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Where's "Networking" in Today's Social Web?

Reading David Dahl's post on "antisocial networking", I finally found a way to express what's bothering me with today's "Social Web" (no, I don't call it "Web 2.0") services:

People, and even the services themselves, talk about them as "Social Networking" but all I see is monolithic, non-networked single-corporate-hosted blobs.

Where is the network of independently operated Facebook servers that are all can easily communicate with each other but are not in control of one giant operator that has an unclear objective?

Where are the same networks for twittering, sharing personal map data (think "Google My Maps"), videos, photos?

Where are the messaging services that connect social networking messages with instant messages and email?

If those services were on independently operated but interoperable services like blogs or the original web, there wouldn't be a few large operators in charge of all datamining, we wouldn't need to fear that one service goes down because its operator goes bankrupt or some parts of the service go down because it's sold or even one company going towards a data monopoly by acquiring one social web service after the other (see Google buying twitter, etc.).

I want control of my data (e.g. by hosting a good amount of things myself) but still have all the cool tagging stuff and other awesomeness out there being connected with it. But all I see is monolithic services instead of real social networks.

No, I don't have a Facebook, Twitter or Flickr account - yet. Even in 2009. The thoughts above are probably the most rational expression of some part of the uncertain feelings that drive me to still appear so much "backwards". I really care about the open Internet, but that includes open networking, and I still have some problems seeing that in those services.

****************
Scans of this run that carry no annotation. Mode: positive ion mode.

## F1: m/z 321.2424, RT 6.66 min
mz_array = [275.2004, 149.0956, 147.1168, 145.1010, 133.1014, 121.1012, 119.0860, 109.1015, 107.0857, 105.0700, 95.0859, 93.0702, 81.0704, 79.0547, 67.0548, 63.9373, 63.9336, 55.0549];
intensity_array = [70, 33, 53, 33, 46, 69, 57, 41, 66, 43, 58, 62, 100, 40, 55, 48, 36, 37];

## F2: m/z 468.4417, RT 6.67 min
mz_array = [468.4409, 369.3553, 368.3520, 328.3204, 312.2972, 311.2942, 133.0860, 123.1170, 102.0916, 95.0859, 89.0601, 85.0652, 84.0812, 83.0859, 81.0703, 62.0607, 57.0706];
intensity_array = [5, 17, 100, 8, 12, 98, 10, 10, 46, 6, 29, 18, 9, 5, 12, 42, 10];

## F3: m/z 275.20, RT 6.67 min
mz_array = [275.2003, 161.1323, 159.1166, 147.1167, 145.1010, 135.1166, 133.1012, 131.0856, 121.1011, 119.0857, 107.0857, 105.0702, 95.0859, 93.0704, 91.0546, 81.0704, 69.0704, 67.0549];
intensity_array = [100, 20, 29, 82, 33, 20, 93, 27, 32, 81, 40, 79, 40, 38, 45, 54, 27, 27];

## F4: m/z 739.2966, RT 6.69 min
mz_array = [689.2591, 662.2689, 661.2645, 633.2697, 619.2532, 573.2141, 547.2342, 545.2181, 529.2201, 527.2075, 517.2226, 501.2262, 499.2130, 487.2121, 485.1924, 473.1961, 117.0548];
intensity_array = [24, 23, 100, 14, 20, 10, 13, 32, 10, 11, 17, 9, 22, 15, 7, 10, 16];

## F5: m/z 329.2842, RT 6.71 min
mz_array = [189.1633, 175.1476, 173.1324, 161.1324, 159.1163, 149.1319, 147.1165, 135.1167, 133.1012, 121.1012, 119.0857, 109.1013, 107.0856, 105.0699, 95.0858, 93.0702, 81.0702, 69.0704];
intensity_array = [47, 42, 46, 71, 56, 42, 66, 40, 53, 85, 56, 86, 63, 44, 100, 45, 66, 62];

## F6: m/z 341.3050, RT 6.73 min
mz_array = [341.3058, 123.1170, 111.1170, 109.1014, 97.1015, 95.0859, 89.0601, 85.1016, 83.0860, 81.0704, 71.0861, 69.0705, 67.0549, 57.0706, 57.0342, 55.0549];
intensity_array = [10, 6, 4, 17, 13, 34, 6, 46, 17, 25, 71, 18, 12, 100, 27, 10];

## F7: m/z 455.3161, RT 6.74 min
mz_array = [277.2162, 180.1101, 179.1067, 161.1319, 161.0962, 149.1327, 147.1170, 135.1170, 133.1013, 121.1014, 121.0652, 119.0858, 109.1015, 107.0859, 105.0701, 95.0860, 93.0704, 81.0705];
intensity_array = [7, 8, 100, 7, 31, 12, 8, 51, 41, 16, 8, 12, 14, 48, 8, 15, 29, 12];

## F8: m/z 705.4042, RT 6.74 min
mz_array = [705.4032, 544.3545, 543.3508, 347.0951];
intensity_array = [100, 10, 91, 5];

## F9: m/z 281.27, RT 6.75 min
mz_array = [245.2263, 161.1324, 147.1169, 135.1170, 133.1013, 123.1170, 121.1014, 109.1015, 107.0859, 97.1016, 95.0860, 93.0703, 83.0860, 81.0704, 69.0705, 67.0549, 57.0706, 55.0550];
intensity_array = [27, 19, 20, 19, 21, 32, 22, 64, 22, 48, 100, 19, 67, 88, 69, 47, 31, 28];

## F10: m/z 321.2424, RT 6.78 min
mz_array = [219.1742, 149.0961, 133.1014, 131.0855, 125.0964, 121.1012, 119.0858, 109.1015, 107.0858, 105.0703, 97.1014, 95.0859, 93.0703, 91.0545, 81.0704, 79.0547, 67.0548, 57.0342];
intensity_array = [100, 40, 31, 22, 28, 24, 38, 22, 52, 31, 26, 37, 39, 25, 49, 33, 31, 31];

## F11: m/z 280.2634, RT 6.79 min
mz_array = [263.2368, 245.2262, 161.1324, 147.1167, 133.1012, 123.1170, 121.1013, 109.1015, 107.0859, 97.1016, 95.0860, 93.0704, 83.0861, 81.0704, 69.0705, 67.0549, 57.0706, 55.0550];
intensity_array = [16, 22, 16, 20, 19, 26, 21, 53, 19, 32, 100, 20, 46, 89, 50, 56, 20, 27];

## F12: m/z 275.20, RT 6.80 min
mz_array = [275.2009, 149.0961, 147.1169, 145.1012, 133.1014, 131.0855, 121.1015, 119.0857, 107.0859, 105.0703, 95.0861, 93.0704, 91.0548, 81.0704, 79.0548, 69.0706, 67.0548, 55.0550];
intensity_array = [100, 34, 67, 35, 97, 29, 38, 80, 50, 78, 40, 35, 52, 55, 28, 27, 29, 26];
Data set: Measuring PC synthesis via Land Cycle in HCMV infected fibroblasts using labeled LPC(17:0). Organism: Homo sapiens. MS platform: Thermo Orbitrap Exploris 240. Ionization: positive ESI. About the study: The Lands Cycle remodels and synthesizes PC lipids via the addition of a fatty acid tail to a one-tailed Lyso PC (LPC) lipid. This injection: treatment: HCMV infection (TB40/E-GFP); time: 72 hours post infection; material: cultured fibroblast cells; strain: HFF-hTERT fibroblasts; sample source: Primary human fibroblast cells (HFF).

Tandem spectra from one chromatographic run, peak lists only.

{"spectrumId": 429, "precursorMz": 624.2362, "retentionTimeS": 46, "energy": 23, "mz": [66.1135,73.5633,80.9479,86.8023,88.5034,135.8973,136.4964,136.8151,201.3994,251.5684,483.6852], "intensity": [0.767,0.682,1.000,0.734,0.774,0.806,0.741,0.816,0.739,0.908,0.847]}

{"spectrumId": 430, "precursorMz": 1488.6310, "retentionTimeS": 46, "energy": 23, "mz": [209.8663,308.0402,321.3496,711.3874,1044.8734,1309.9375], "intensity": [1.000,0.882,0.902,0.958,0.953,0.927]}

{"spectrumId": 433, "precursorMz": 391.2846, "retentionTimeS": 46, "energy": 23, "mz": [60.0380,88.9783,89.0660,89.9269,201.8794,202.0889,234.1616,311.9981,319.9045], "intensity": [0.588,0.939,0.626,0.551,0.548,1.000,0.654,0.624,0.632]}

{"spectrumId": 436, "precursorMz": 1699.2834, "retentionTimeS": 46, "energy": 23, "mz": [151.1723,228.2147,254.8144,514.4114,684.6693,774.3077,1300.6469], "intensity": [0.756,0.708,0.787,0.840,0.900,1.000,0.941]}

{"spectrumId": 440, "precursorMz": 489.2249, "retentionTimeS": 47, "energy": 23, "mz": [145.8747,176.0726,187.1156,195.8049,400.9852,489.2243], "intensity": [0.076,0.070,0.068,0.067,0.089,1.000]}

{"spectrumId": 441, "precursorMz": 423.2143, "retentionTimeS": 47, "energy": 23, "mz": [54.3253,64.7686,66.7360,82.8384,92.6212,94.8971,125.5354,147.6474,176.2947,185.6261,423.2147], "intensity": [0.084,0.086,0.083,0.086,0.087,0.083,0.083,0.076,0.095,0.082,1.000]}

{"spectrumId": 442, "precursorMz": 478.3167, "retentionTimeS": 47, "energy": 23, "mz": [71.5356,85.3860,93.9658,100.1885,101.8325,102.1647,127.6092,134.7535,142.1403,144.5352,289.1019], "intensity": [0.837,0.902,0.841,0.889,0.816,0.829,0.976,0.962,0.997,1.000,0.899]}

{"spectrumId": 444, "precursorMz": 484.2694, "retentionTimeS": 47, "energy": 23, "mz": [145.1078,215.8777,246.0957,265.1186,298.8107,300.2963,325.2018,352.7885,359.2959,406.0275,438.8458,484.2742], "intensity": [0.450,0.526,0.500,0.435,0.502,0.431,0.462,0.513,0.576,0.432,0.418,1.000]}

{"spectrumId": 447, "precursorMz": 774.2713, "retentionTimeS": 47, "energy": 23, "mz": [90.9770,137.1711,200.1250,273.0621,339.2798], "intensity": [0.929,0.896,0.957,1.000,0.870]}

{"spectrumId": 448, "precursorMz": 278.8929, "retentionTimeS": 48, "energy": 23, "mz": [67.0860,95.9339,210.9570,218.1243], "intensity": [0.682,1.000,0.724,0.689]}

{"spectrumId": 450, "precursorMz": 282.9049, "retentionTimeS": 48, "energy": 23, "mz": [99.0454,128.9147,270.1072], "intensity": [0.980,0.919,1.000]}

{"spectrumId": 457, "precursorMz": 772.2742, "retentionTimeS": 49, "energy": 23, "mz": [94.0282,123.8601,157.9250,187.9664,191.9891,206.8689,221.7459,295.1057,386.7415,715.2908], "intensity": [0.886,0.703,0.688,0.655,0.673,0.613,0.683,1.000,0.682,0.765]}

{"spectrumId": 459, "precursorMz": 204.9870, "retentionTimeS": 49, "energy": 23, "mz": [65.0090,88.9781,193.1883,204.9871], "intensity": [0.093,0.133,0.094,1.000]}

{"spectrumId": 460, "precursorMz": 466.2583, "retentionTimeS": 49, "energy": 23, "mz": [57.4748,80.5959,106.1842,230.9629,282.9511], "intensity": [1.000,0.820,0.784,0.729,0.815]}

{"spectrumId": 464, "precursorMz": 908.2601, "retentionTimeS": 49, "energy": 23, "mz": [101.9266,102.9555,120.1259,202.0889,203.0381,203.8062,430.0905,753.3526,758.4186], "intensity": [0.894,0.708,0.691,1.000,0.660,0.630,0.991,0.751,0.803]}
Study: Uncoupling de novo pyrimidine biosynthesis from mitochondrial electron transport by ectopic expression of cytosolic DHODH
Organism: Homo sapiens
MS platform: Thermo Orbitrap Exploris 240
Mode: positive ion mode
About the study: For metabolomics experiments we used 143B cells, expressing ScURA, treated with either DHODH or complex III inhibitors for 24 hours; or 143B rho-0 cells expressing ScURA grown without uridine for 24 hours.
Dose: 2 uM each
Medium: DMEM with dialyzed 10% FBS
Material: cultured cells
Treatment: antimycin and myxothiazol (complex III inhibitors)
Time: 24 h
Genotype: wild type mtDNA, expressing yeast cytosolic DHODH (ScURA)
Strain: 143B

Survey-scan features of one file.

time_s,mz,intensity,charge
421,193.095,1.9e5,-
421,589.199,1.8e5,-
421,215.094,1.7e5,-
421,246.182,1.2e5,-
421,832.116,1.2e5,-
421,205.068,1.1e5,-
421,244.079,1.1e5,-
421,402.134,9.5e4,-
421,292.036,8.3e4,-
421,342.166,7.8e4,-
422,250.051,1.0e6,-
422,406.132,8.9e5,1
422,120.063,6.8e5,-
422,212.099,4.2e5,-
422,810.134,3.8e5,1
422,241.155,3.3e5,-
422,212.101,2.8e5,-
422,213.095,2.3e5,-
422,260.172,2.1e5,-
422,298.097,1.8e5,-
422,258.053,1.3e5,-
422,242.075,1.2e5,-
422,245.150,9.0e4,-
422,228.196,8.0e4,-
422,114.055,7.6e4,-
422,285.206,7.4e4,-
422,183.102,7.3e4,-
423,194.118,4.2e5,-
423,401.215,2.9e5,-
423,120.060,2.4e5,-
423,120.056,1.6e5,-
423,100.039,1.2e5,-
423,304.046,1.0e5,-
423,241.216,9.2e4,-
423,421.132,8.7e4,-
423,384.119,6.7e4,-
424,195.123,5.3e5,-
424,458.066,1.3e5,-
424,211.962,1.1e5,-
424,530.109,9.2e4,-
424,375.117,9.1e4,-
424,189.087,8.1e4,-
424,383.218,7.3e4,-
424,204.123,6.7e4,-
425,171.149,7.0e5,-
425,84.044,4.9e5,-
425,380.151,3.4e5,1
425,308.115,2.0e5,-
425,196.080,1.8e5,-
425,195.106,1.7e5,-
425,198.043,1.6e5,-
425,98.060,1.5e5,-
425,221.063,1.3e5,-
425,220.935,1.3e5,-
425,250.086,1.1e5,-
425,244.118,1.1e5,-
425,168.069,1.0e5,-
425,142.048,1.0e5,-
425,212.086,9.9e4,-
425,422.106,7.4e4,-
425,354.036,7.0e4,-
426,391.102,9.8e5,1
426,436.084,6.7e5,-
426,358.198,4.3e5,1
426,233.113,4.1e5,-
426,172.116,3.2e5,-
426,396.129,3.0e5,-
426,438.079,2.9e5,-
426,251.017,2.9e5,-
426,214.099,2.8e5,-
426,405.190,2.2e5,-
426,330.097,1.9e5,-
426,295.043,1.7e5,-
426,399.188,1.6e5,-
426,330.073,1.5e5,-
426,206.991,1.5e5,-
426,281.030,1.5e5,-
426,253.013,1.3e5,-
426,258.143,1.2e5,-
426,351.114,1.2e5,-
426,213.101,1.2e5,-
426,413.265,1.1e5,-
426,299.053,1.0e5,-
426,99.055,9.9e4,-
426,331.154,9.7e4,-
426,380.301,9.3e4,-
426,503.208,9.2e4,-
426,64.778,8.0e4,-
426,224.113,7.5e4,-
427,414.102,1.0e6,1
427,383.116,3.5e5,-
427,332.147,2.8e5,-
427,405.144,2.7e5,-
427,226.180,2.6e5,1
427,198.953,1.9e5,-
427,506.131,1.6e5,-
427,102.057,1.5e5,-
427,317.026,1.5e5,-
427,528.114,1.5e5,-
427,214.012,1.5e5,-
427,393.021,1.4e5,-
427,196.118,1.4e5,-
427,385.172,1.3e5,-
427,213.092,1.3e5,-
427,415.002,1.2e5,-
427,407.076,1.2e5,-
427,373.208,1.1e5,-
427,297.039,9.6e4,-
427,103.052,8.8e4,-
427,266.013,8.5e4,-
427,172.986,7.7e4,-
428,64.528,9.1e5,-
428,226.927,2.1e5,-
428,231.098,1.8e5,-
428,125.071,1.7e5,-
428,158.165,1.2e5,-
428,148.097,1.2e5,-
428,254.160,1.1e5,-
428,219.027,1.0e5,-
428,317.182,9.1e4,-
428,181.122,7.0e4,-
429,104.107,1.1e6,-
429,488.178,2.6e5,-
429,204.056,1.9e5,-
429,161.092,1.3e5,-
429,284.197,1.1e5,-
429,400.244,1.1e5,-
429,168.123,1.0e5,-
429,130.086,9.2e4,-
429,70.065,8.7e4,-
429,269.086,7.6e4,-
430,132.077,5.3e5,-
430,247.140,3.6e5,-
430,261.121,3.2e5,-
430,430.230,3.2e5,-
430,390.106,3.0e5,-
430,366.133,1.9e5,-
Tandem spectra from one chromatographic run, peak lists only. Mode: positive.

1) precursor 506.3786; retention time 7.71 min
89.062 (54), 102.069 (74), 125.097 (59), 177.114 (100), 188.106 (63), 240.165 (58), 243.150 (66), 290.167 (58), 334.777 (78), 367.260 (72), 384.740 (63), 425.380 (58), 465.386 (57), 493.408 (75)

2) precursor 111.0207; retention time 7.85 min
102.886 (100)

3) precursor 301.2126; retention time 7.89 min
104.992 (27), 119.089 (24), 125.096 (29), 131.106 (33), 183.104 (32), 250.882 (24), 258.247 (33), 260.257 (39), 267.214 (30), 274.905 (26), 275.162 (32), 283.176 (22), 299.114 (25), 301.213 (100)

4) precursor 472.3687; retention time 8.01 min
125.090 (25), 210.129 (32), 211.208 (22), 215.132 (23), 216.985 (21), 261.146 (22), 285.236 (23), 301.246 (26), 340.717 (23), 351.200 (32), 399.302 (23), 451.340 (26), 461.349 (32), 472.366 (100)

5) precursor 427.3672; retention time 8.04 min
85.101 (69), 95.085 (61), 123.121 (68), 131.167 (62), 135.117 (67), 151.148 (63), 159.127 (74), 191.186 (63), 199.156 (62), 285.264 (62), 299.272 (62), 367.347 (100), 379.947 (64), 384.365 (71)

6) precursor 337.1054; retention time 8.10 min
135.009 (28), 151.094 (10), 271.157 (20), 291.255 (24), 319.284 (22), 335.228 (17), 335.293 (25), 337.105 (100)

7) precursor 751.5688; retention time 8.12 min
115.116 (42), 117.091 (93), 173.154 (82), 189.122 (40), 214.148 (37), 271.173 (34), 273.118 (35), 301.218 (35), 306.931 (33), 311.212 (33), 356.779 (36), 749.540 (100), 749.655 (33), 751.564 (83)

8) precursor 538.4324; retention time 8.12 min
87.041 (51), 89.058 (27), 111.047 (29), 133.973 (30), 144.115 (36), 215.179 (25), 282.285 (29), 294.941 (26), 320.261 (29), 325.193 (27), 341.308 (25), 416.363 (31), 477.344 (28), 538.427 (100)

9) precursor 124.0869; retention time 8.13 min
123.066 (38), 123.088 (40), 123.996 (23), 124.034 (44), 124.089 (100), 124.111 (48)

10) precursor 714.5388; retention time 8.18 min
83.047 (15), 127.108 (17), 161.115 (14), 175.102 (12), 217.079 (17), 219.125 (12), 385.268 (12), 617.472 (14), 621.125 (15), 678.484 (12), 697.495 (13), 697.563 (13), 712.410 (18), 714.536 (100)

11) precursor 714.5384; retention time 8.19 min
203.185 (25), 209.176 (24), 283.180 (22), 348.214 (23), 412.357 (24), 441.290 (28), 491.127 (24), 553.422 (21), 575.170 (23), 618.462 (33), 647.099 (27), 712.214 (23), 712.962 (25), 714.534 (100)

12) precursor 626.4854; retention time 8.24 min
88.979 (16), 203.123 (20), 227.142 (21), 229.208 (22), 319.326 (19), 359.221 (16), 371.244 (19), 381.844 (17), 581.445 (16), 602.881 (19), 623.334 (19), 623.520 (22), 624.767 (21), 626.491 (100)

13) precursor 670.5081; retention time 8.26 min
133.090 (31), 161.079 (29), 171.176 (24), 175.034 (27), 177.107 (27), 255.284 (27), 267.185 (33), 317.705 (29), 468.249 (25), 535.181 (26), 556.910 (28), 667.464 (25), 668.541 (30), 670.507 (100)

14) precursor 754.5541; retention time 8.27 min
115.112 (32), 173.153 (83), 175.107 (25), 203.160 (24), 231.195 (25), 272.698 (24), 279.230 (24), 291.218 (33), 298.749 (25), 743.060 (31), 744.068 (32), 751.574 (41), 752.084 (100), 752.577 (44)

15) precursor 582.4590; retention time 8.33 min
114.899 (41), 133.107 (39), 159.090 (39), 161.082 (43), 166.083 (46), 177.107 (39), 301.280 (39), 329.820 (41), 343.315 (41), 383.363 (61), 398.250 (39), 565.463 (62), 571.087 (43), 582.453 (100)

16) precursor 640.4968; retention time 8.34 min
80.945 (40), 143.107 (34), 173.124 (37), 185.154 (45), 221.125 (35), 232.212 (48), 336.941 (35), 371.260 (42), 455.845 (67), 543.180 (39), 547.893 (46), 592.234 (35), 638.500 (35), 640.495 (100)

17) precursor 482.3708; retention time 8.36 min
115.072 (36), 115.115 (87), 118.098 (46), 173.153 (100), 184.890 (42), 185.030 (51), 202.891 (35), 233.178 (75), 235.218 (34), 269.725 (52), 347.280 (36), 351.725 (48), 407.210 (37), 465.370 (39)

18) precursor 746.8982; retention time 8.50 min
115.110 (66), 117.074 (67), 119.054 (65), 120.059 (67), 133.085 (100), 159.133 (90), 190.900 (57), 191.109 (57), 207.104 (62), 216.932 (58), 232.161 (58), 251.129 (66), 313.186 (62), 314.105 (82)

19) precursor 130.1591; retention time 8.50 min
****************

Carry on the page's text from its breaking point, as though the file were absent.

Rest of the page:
What about you?

Entry written by KaiRo and posted on April 10th, 2009 21:24 | Tags: Mozilla, open networks, Social Web, Web 2.0 | 8 comments | TrackBack



Tony Mechelynck

from Brussels, Belgium

Networking: not social yet?
Let's see the bright side of things, and hope that the interoperativity of all those services is at a "not yet" point in time, i.e., to use your parallel, where the Net was when, at a time many of us know of only by hearsay, Compuserve, Arpanet, Fidonet, et al., were all distinct services, each with separate access, not (or only rarely) free of charge, and with no common transparent interconnection protocol. I mean, a time when people had separate uunet, Compuserve, etc., accounts, and you could only reach them through the one with which _you_ were interconnected, or by going through nonobvious interconnection "bridges".

Though if you ask me honestly, I don't know when (if ever) the "social" transition from corporate to plebe-owned will happen, or even whether it'll be in my lifetime — or in your probably longer one.
2009-04-11 01:20

Anonymous guest

2009-04-11 08:38


I am trying to even think of examples where this has happened..
Even instant messengers haven't had much of a history of inter operating.. AIM, MSN, YIM, ICQ are all pretty separate standards.. it wasn't until a year or two that YIM and MSN could merge their buddy lists.

I think from a service provider standpoint.. I would like to be able to control all of it so that if there was a hack or ID theft.. they could control it and know how it all happened and to prevent spoofing.

If somebody wanted to post pics and notes and music and stuff to an open networking thing.. and everybody stuff just sorta meshed together.. then if somebody on your friends got hacked.. they could spam your post.. go about inserting things that could propagate like a worm.

Also.. how would you render such a thing? "This Open Source Networking Format is only compatible with IE 8 or above with Flash" ? Cause the standards and codes for stuff to communicate would be pretty hard if the browser couldn't support the coding.